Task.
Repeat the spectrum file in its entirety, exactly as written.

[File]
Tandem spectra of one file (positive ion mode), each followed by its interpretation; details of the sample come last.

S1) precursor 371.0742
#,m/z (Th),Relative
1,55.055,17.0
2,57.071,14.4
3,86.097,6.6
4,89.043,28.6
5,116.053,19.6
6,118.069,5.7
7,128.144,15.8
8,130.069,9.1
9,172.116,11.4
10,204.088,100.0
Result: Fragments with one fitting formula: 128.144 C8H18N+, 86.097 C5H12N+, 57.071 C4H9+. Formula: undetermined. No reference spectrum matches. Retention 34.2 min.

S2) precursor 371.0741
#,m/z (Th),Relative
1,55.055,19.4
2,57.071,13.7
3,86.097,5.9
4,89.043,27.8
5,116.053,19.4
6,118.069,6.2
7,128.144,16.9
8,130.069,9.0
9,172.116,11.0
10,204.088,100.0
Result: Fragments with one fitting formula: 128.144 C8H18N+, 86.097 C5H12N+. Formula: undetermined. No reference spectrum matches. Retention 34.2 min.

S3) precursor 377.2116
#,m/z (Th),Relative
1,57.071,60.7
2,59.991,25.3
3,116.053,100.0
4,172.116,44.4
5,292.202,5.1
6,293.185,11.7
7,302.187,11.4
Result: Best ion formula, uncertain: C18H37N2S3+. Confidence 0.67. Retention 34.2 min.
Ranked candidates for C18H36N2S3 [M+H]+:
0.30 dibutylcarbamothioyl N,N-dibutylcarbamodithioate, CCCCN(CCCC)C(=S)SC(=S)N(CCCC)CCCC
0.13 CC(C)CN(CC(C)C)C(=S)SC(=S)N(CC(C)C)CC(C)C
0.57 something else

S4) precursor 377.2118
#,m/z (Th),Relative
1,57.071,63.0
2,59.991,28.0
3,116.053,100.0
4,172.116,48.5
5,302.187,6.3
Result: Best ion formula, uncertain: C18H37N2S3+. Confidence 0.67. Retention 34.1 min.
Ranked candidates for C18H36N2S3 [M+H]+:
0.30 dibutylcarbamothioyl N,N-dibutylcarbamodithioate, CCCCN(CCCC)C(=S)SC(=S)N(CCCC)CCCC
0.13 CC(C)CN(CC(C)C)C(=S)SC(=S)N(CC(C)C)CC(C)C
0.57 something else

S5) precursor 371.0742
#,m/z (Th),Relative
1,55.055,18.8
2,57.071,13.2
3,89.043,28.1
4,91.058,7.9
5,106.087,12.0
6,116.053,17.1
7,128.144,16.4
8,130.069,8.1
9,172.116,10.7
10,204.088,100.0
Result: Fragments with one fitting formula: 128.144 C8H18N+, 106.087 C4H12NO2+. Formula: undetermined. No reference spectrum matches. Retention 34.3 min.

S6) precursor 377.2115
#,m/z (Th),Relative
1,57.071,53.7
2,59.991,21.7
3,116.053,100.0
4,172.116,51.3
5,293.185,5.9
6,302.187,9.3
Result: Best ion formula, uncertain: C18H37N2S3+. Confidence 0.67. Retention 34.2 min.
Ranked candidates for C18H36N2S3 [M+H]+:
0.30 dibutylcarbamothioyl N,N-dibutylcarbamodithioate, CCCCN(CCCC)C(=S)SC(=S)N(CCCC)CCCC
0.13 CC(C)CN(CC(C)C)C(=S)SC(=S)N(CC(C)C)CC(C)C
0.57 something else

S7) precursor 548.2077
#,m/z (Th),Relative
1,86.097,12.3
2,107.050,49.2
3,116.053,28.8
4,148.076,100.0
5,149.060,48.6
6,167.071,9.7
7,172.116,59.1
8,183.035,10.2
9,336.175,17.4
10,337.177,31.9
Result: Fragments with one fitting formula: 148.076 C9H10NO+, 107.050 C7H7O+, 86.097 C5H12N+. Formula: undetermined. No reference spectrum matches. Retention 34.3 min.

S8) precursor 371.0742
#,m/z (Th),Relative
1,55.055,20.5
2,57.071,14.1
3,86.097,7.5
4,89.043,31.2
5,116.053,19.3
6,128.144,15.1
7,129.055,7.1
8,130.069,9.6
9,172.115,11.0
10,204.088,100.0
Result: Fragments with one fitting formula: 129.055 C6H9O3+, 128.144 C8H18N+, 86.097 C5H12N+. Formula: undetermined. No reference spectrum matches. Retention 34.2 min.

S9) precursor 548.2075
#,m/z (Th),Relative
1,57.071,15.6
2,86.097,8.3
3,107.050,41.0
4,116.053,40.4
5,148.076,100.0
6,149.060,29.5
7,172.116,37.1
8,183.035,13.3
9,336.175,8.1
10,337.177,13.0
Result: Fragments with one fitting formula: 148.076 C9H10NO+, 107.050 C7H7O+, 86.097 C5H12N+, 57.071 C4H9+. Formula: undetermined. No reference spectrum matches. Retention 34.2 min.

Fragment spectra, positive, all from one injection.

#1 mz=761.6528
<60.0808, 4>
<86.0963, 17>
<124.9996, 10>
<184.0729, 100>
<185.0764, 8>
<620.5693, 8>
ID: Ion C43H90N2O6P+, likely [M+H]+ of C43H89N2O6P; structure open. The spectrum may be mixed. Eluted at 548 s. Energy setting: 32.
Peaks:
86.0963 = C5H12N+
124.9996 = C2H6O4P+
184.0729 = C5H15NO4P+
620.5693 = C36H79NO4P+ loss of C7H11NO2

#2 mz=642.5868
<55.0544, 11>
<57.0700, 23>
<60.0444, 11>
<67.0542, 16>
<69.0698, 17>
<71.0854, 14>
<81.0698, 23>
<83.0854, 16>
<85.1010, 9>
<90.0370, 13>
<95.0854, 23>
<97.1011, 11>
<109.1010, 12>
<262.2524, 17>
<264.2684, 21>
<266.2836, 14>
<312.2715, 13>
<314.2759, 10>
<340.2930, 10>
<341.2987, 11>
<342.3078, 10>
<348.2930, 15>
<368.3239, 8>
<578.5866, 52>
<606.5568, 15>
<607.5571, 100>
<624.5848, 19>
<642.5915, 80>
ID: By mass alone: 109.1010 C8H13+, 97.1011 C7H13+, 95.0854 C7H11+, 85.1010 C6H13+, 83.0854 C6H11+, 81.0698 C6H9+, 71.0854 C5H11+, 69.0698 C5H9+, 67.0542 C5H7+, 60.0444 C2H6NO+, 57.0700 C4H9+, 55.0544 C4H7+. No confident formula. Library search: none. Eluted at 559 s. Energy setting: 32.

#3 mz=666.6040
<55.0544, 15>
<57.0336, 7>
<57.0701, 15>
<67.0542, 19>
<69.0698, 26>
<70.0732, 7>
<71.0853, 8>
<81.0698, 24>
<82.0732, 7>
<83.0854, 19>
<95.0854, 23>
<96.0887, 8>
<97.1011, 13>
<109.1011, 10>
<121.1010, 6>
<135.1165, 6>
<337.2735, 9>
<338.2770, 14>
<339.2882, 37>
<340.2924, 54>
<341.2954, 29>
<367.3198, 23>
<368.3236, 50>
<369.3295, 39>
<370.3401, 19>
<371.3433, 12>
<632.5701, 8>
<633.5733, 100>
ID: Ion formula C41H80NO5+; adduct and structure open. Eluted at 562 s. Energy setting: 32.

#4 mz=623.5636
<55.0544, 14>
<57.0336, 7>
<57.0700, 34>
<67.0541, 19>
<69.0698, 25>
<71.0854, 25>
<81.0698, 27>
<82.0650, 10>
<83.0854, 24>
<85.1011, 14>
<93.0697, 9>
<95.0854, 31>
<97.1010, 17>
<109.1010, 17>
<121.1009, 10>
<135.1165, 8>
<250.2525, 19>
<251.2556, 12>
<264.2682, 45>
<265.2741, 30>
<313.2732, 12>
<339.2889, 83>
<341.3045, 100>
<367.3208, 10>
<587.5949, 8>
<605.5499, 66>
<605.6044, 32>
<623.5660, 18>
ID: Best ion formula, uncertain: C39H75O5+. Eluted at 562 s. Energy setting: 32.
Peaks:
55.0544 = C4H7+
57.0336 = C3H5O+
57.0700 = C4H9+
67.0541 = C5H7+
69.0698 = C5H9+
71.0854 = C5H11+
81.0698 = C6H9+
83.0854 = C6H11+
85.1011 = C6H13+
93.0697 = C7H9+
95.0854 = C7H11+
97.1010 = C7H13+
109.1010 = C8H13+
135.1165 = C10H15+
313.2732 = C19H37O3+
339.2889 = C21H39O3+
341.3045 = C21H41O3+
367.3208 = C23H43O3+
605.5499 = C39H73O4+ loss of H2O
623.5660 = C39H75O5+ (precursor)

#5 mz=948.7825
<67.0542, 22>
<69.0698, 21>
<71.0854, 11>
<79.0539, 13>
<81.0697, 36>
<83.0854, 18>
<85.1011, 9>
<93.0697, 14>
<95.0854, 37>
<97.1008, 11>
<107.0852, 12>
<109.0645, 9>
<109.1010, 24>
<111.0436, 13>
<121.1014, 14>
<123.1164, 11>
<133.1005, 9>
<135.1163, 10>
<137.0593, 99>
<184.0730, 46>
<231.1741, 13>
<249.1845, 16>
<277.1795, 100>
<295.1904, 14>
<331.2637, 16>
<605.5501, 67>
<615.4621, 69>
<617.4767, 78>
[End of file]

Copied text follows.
Tandem spectra of one file (positive ion mode), each followed by its interpretation; details of the sample come last.

S1) precursor 371.0742
#,m/z (Th),Relative
1,55.055,17.0
2,57.071,14.4
3,86.097,6.6
4,89.043,28.6
5,116.053,19.6
6,118.069,5.7
7,128.144,15.8
8,130.069,9.1
9,172.116,11.4
10,204.088,100.0
Result: Fragments with one fitting formula: 128.144 C8H18N+, 86.097 C5H12N+, 57.071 C4H9+. Formula: undetermined. No reference spectrum matches. Retention 34.2 min.

S2) precursor 371.0741
#,m/z (Th),Relative
1,55.055,19.4
2,57.071,13.7
3,86.097,5.9
4,89.043,27.8
5,116.053,19.4
6,118.069,6.2
7,128.144,16.9
8,130.069,9.0
9,172.116,11.0
10,204.088,100.0
Result: Fragments with one fitting formula: 128.144 C8H18N+, 86.097 C5H12N+. Formula: undetermined. No reference spectrum matches. Retention 34.2 min.

S3) precursor 377.2116
#,m/z (Th),Relative
1,57.071,60.7
2,59.991,25.3
3,116.053,100.0
4,172.116,44.4
5,292.202,5.1
6,293.185,11.7
7,302.187,11.4
Result: Best ion formula, uncertain: C18H37N2S3+. Confidence 0.67. Retention 34.2 min.
Ranked candidates for C18H36N2S3 [M+H]+:
0.30 dibutylcarbamothioyl N,N-dibutylcarbamodithioate, CCCCN(CCCC)C(=S)SC(=S)N(CCCC)CCCC
0.13 CC(C)CN(CC(C)C)C(=S)SC(=S)N(CC(C)C)CC(C)C
0.57 something else

S4) precursor 377.2118
#,m/z (Th),Relative
1,57.071,63.0
2,59.991,28.0
3,116.053,100.0
4,172.116,48.5
5,302.187,6.3
Result: Best ion formula, uncertain: C18H37N2S3+. Confidence 0.67. Retention 34.1 min.
Ranked candidates for C18H36N2S3 [M+H]+:
0.30 dibutylcarbamothioyl N,N-dibutylcarbamodithioate, CCCCN(CCCC)C(=S)SC(=S)N(CCCC)CCCC
0.13 CC(C)CN(CC(C)C)C(=S)SC(=S)N(CC(C)C)CC(C)C
0.57 something else

S5) precursor 371.0742
#,m/z (Th),Relative
1,55.055,18.8
2,57.071,13.2
3,89.043,28.1
4,91.058,7.9
5,106.087,12.0
6,116.053,17.1
7,128.144,16.4
8,130.069,8.1
9,172.116,10.7
10,204.088,100.0
Result: Fragments with one fitting formula: 128.144 C8H18N+, 106.087 C4H12NO2+. Formula: undetermined. No reference spectrum matches. Retention 34.3 min.

S6) precursor 377.2115
#,m/z (Th),Relative
1,57.071,53.7
2,59.991,21.7
3,116.053,100.0
4,172.116,51.3
5,293.185,5.9
6,302.187,9.3
Result: Best ion formula, uncertain: C18H37N2S3+. Confidence 0.67. Retention 34.2 min.
Ranked candidates for C18H36N2S3 [M+H]+:
0.30 dibutylcarbamothioyl N,N-dibutylcarbamodithioate, CCCCN(CCCC)C(=S)SC(=S)N(CCCC)CCCC
0.13 CC(C)CN(CC(C)C)C(=S)SC(=S)N(CC(C)C)CC(C)C
0.57 something else

S7) precursor 548.2077
#,m/z (Th),Relative
1,86.097,12.3
2,107.050,49.2
3,116.053,28.8
4,148.076,100.0
5,149.060,48.6
6,167.071,9.7
7,172.116,59.1
8,183.035,10.2
9,336.175,17.4
10,337.177,31.9
Result: Fragments with one fitting formula: 148.076 C9H10NO+, 107.050 C7H7O+, 86.097 C5H12N+. Formula: undetermined. No reference spectrum matches. Retention 34.3 min.

S8) precursor 371.0742
#,m/z (Th),Relative
1,55.055,20.5
2,57.071,14.1
3,86.097,7.5
4,89.043,31.2
5,116.053,19.3
6,128.144,15.1
7,129.055,7.1
8,130.069,9.6
9,172.115,11.0
10,204.088,100.0
Result: Fragments with one fitting formula: 129.055 C6H9O3+, 128.144 C8H18N+, 86.097 C5H12N+. Formula: undetermined. No reference spectrum matches. Retention 34.2 min.

S9) precursor 548.2075
#,m/z (Th),Relative
1,57.071,15.6
2,86.097,8.3
3,107.050,41.0
4,116.053,40.4
5,148.076,100.0
6,149.060,29.5
7,172.116,37.1
8,183.035,13.3
9,336.175,8.1
10,337.177,13.0
Result: Fragments with one fitting formula: 148.076 C9H10NO+, 107.050 C7H7O+, 86.097 C5H12N+, 57.071 C4H9+. Formula: undetermined. No reference spectrum matches. Retention 34.2 min.

Fragment spectra, positive, all from one injection.

#1 mz=761.6528
<60.0808, 4>
<86.0963, 17>
<124.9996, 10>
<184.0729, 100>
<185.0764, 8>
<620.5693, 8>
ID: Ion C43H90N2O6P+, likely [M+H]+ of C43H89N2O6P; structure open. The spectrum may be mixed. Eluted at 548 s. Energy setting: 32.
Peaks:
86.0963 = C5H12N+
124.9996 = C2H6O4P+
184.0729 = C5H15NO4P+
620.5693 = C36H79NO4P+ loss of C7H11NO2

#2 mz=642.5868
<55.0544, 11>
<57.0700, 23>
<60.0444, 11>
<67.0542, 16>
<69.0698, 17>
<71.0854, 14>
<81.0698, 23>
<83.0854, 16>
<85.1010, 9>
<90.0370, 13>
<95.0854, 23>
<97.1011, 11>
<109.1010, 12>
<262.2524, 17>
<264.2684, 21>
<266.2836, 14>
<312.2715, 13>
<314.2759, 10>
<340.2930, 10>
<341.2987, 11>
<342.3078, 10>
<348.2930, 15>
<368.3239, 8>
<578.5866, 52>
<606.5568, 15>
<607.5571, 100>
<624.5848, 19>
<642.5915, 80>
ID: By mass alone: 109.1010 C8H13+, 97.1011 C7H13+, 95.0854 C7H11+, 85.1010 C6H13+, 83.0854 C6H11+, 81.0698 C6H9+, 71.0854 C5H11+, 69.0698 C5H9+, 67.0542 C5H7+, 60.0444 C2H6NO+, 57.0700 C4H9+, 55.0544 C4H7+. No confident formula. Library search: none. Eluted at 559 s. Energy setting: 32.

#3 mz=666.6040
<55.0544, 15>
<57.0336, 7>
<57.0701, 15>
<67.0542, 19>
<69.0698, 26>
<70.0732, 7>
<71.0853, 8>
<81.0698, 24>
<82.0732, 7>
<83.0854, 19>
<95.0854, 23>
<96.0887, 8>
<97.1011, 13>
<109.1011, 10>
<121.1010, 6>
<135.1165, 6>
<337.2735, 9>
<338.2770, 14>
<339.2882, 37>
<340.2924, 54>
<341.2954, 29>
<367.3198, 23>
<368.3236, 50>
<369.3295, 39>
<370.3401, 19>
<371.3433, 12>
<632.5701, 8>
<633.5733, 100>
ID: Ion formula C41H80NO5+; adduct and structure open. Eluted at 562 s. Energy setting: 32.

#4 mz=623.5636
<55.0544, 14>
<57.0336, 7>
<57.0700, 34>
<67.0541, 19>
<69.0698, 25>
<71.0854, 25>
<81.0698, 27>
<82.0650, 10>
<83.0854, 24>
<85.1011, 14>
<93.0697, 9>
<95.0854, 31>
<97.1010, 17>
<109.1010, 17>
<121.1009, 10>
<135.1165, 8>
<250.2525, 19>
<251.2556, 12>
<264.2682, 45>
<265.2741, 30>
<313.2732, 12>
<339.2889, 83>
<341.3045, 100>
<367.3208, 10>
<587.5949, 8>
<605.5499, 66>
<605.6044, 32>
<623.5660, 18>
ID: Best ion formula, uncertain: C39H75O5+. Eluted at 562 s. Energy setting: 32.
Peaks:
55.0544 = C4H7+
57.0336 = C3H5O+
57.0700 = C4H9+
67.0541 = C5H7+
69.0698 = C5H9+
71.0854 = C5H11+
81.0698 = C6H9+
83.0854 = C6H11+
85.1011 = C6H13+
93.0697 = C7H9+
95.0854 = C7H11+
97.1010 = C7H13+
109.1010 = C8H13+
135.1165 = C10H15+
313.2732 = C19H37O3+
339.2889 = C21H39O3+
341.3045 = C21H41O3+
367.3208 = C23H43O3+
605.5499 = C39H73O4+ loss of H2O
623.5660 = C39H75O5+ (precursor)

#5 mz=948.7825
<67.0542, 22>
<69.0698, 21>
<71.0854, 11>
<79.0539, 13>
<81.0697, 36>
<83.0854, 18>
<85.1011, 9>
<93.0697, 14>
<95.0854, 37>
<97.1008, 11>
<107.0852, 12>
<109.0645, 9>
<109.1010, 24>
<111.0436, 13>
<121.1014, 14>
<123.1164, 11>
<133.1005, 9>
<135.1163, 10>
<137.0593, 99>
<184.0730, 46>
<231.1741, 13>
<249.1845, 16>
<277.1795, 100>
<295.1904, 14>
<331.2637, 16>
<605.5501, 67>
<615.4621, 69>
<617.4767, 78>